Achieving Health Equity Through Social Determinants of Health

Health equity is a growing concern around the world, especially as access to healthcare and other resources becomes more challenging for low-income individuals. Many factors can contribute to unequal access to healthcare, but one of the most important is social determinants of health (SDOH). Those conditions in the environment that have a direct impact on individuals and populations are referred to as SDOH. These conditions could include income levels, housing stability, education attainment, and access to healthy food. So why do we need to focus on SDOH? Understanding how these social factors influence overall wellbeing can go a long way toward ensuring everyone in our society has equitable opportunities—regardless of their background or socioeconomic context.

What is SDOH, and how does it impact population health?

The social determinants of health (SDOH) are the factors outside the medical system that influence health outcomes, including socioeconomic status, education, residential location, living conditions, employment, and access to health care. They also include the circumstances people are born into, grow up in, work in, live in, and age in. SDOH conditions can be both positive and negative. For example, a positive social determinant of health would be access to nutritious food. A negative social determinant of health would be exposed to harmful toxins. And while some SDOHs—such as exposure to toxins—are beyond an individual’s control, others—like access to nutritious food—are not.

SDOH is a significant factor in health inequalities within and between countries. Socioeconomic status directly affects health and sickness across nations of all income levels. According to the World health organization (WHO):

  • Those born in high human development (HD) countries have 19 years more life expectancy than low HD nations.
  • The low-educated report poor health 100% more often than the tertiary educated.
  • The under-5 mortality rate in Africa is eight times higher than in Europe.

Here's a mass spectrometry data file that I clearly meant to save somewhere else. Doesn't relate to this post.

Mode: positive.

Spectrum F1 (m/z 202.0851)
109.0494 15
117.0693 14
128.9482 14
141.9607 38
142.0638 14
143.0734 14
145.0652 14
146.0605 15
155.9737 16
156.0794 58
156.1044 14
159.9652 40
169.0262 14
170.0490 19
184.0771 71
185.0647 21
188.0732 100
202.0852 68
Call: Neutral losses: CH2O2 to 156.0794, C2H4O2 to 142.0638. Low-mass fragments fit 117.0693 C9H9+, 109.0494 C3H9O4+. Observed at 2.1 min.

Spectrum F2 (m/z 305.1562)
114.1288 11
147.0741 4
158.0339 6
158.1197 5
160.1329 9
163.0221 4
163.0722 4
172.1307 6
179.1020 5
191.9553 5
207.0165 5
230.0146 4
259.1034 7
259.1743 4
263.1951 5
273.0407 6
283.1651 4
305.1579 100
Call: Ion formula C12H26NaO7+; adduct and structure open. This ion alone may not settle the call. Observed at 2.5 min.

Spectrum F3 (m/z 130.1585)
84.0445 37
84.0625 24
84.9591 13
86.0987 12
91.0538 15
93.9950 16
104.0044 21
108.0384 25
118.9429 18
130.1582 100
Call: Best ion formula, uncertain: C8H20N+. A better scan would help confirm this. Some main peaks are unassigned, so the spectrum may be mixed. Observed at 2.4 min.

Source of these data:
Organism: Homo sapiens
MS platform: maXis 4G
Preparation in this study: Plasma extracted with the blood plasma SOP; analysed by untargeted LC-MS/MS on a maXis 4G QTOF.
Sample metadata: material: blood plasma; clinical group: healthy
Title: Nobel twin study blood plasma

• Low- and middle-income countries accounted for most of the 15 million premature deaths in 2016 due to non-communicable diseases.

Several studies have shown that social determinants of health significantly impact population health outcomes, such as life expectancy, infant mortality, access to healthcare services, quality of care received, mental health status, and overall wellbeing. People from disadvantaged backgrounds, for example, often don’t have access to healthy food or suitable living conditions resulting in chronic illnesses. Further, people with low educational attainment may be unable to find jobs with good wages or affordable housing, resulting in unhealthy living conditions. Therefore, promoting healthy choices to eliminate these and other health disparities is not enough. Instead, public health organizations and their partners in industries like education, transportation, and housing must make improvements to the conditions in people’s settings.

SDOH has become increasingly important as the healthcare industry evolves towards providing value-based care to achieve greater health equity across populations. Healthcare providers now realize that to get the best overall outcomes, SDOH must be considered when providing treatment and making a difference in people’s lives.

Addressing social determinants of health to support equity

Addressing social determinants is essential for promoting equity among populations. To do this effectively, policymakers must employ a multi-sectoral approach when designing interventions that target SDOH at multiple levels, including individual, organizational, community, state, and federal levels. Some examples include increasing access to healthcare services through expanding Medicaid eligibility requirements; creating job training programs for low-income individuals; implementing nutrition assistance programs (like WIC or SNAP benefits); providing free school lunches for children from low-income families; creating tax credits for families with children living below the poverty line; increasing funding for public transportation initiatives; investing in community development projects such as affordable housing developments or community gardens; creating smoke-free zones near schools or childcare centers; etc. All these initiatives have successfully reduced disparities related to social determinants while promoting overall population health outcomes among underserved communities.